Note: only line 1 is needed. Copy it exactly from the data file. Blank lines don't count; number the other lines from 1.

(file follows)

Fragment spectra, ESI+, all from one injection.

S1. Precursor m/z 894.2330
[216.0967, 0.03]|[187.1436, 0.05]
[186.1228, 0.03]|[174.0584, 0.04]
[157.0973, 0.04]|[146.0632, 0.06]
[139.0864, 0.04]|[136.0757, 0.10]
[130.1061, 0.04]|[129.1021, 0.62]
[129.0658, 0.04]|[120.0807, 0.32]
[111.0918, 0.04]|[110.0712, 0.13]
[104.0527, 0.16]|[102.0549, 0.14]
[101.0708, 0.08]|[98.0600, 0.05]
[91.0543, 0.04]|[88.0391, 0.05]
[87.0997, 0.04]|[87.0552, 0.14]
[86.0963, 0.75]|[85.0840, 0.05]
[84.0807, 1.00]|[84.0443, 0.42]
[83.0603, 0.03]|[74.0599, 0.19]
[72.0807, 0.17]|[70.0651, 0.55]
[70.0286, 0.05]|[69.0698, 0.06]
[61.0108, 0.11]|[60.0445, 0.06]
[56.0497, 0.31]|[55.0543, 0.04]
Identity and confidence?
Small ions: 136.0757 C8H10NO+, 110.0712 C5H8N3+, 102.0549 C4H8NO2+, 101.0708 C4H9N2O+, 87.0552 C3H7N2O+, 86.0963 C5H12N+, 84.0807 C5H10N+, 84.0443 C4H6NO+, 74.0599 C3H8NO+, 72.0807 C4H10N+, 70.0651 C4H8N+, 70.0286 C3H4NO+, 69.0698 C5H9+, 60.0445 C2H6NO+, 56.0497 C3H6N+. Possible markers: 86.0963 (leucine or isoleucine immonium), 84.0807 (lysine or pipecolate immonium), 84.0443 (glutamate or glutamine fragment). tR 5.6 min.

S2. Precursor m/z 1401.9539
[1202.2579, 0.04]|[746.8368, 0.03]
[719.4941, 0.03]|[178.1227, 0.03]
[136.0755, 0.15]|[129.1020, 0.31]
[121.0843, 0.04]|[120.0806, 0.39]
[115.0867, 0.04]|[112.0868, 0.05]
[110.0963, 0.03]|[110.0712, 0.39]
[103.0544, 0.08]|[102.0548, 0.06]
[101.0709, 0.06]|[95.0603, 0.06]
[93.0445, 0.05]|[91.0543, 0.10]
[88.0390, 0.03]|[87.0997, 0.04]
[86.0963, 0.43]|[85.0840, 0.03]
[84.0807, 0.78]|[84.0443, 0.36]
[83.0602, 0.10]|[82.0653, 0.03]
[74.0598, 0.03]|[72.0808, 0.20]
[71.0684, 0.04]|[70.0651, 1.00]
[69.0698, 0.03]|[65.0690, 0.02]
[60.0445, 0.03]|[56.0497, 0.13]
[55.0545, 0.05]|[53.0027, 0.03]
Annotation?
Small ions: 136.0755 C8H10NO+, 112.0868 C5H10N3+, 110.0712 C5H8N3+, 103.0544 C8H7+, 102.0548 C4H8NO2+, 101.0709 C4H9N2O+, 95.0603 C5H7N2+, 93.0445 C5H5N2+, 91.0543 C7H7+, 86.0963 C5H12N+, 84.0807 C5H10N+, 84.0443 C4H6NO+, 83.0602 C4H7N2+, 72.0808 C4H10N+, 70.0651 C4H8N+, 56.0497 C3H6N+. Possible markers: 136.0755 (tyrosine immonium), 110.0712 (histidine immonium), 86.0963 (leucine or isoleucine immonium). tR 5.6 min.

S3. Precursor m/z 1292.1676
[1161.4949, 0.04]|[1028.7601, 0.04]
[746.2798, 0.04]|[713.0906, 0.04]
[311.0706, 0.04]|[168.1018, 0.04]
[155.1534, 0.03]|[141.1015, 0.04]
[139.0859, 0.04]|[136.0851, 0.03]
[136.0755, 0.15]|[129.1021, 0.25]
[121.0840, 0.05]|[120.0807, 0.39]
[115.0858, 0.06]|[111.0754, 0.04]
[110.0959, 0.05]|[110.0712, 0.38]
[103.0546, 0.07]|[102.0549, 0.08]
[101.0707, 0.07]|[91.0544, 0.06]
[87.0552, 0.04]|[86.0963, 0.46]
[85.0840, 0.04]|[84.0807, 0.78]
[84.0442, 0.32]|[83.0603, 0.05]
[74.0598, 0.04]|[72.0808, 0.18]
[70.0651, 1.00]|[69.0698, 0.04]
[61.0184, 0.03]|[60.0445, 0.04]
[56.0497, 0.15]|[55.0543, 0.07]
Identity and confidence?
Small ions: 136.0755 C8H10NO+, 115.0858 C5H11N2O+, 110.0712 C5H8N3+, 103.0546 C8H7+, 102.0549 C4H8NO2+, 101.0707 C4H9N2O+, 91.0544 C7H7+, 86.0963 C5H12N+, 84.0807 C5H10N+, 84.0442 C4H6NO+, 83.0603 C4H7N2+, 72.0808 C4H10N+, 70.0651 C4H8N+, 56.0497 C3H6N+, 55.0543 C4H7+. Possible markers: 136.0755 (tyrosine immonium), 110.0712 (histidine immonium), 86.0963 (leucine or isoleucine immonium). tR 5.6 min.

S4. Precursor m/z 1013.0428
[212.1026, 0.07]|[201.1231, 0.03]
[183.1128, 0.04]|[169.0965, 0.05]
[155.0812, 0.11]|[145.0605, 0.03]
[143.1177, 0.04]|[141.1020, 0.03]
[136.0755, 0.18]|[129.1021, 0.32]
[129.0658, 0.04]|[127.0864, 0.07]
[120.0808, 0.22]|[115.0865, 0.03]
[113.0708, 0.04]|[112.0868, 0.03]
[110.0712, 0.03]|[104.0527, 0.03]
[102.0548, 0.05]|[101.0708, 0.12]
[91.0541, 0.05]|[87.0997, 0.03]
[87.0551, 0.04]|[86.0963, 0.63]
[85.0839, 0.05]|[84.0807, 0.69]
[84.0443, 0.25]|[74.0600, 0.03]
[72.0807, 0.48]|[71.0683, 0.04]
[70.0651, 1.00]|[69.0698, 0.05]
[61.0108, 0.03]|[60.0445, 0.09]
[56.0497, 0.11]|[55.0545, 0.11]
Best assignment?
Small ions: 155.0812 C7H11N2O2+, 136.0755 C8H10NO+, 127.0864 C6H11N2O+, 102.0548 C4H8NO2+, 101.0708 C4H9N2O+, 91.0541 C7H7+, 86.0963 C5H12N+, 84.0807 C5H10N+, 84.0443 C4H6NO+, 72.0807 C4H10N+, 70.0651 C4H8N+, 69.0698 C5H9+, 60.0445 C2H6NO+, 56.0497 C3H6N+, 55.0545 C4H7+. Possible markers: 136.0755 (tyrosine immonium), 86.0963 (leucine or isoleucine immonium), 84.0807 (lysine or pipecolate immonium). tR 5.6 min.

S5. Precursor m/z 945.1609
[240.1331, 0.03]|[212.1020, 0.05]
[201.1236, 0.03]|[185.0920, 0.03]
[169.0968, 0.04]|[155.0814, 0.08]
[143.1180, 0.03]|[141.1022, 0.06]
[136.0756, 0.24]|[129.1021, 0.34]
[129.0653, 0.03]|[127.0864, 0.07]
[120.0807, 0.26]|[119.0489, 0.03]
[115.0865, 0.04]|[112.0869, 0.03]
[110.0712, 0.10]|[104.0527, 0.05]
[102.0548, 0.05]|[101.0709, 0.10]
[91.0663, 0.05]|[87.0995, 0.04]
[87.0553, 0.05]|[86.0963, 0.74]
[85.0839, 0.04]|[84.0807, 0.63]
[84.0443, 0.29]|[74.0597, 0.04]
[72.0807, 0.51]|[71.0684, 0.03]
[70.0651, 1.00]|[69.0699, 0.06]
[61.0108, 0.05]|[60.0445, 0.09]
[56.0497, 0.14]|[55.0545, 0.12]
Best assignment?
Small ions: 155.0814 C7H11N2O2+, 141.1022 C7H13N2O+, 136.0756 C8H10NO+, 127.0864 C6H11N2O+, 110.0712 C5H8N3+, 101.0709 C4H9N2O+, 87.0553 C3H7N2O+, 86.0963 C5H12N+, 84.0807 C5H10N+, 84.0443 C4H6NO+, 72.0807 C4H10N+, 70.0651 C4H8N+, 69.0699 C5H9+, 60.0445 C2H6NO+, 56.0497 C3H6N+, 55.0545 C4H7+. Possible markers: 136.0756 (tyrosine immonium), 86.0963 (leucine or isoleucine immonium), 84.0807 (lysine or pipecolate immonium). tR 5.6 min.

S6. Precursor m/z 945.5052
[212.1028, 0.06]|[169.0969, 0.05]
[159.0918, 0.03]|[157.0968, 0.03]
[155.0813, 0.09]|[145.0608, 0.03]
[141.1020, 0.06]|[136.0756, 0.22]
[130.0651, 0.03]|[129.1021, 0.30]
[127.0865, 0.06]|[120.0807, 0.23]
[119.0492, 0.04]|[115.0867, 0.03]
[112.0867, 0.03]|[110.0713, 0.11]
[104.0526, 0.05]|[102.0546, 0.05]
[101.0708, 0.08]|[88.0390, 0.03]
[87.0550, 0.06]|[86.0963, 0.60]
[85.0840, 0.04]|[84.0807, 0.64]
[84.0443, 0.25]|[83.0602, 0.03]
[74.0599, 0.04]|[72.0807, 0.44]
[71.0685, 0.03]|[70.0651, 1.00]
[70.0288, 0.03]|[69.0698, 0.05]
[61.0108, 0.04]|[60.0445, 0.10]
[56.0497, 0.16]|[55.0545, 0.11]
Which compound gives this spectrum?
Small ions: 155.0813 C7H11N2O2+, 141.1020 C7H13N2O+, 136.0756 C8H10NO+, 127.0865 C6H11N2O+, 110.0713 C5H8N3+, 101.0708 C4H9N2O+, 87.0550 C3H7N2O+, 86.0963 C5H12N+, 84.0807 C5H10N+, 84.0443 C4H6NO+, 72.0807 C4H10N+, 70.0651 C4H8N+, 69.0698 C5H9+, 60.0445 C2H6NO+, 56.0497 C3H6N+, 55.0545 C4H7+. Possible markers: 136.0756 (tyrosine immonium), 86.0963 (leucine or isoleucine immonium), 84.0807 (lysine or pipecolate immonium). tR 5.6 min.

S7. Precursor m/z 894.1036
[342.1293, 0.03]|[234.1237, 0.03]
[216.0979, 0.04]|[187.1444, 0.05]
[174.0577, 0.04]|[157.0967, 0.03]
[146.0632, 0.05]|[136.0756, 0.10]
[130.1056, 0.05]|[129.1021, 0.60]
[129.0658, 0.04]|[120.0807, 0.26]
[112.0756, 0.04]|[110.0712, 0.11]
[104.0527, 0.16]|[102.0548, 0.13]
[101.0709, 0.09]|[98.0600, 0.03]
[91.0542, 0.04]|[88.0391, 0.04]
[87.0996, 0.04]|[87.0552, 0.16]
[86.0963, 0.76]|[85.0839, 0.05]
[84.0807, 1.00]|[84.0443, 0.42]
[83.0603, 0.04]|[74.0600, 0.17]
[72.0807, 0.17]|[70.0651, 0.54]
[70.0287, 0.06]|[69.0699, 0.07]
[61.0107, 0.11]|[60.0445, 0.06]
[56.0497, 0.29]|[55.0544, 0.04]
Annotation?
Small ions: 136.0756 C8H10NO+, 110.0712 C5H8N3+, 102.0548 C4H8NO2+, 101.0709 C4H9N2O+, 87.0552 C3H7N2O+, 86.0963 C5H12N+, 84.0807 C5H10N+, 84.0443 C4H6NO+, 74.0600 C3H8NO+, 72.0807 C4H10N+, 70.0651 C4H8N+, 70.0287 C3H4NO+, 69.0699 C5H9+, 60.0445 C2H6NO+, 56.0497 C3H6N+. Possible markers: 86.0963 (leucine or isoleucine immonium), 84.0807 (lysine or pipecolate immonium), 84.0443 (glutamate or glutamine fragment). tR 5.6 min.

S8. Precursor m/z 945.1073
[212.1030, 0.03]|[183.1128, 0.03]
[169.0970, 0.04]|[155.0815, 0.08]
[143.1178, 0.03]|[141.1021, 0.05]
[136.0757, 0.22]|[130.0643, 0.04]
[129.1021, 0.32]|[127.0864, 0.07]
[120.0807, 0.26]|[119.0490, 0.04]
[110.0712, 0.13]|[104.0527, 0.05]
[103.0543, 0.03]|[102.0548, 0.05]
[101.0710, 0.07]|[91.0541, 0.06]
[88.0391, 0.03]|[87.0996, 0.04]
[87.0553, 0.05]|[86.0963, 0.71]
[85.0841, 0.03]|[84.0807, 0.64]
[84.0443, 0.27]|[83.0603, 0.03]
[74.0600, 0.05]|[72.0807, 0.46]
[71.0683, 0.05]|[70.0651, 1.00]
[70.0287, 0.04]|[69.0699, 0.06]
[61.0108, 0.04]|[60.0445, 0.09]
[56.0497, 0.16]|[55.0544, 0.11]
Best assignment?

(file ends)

Fragment spectra, ESI+, all from one injection.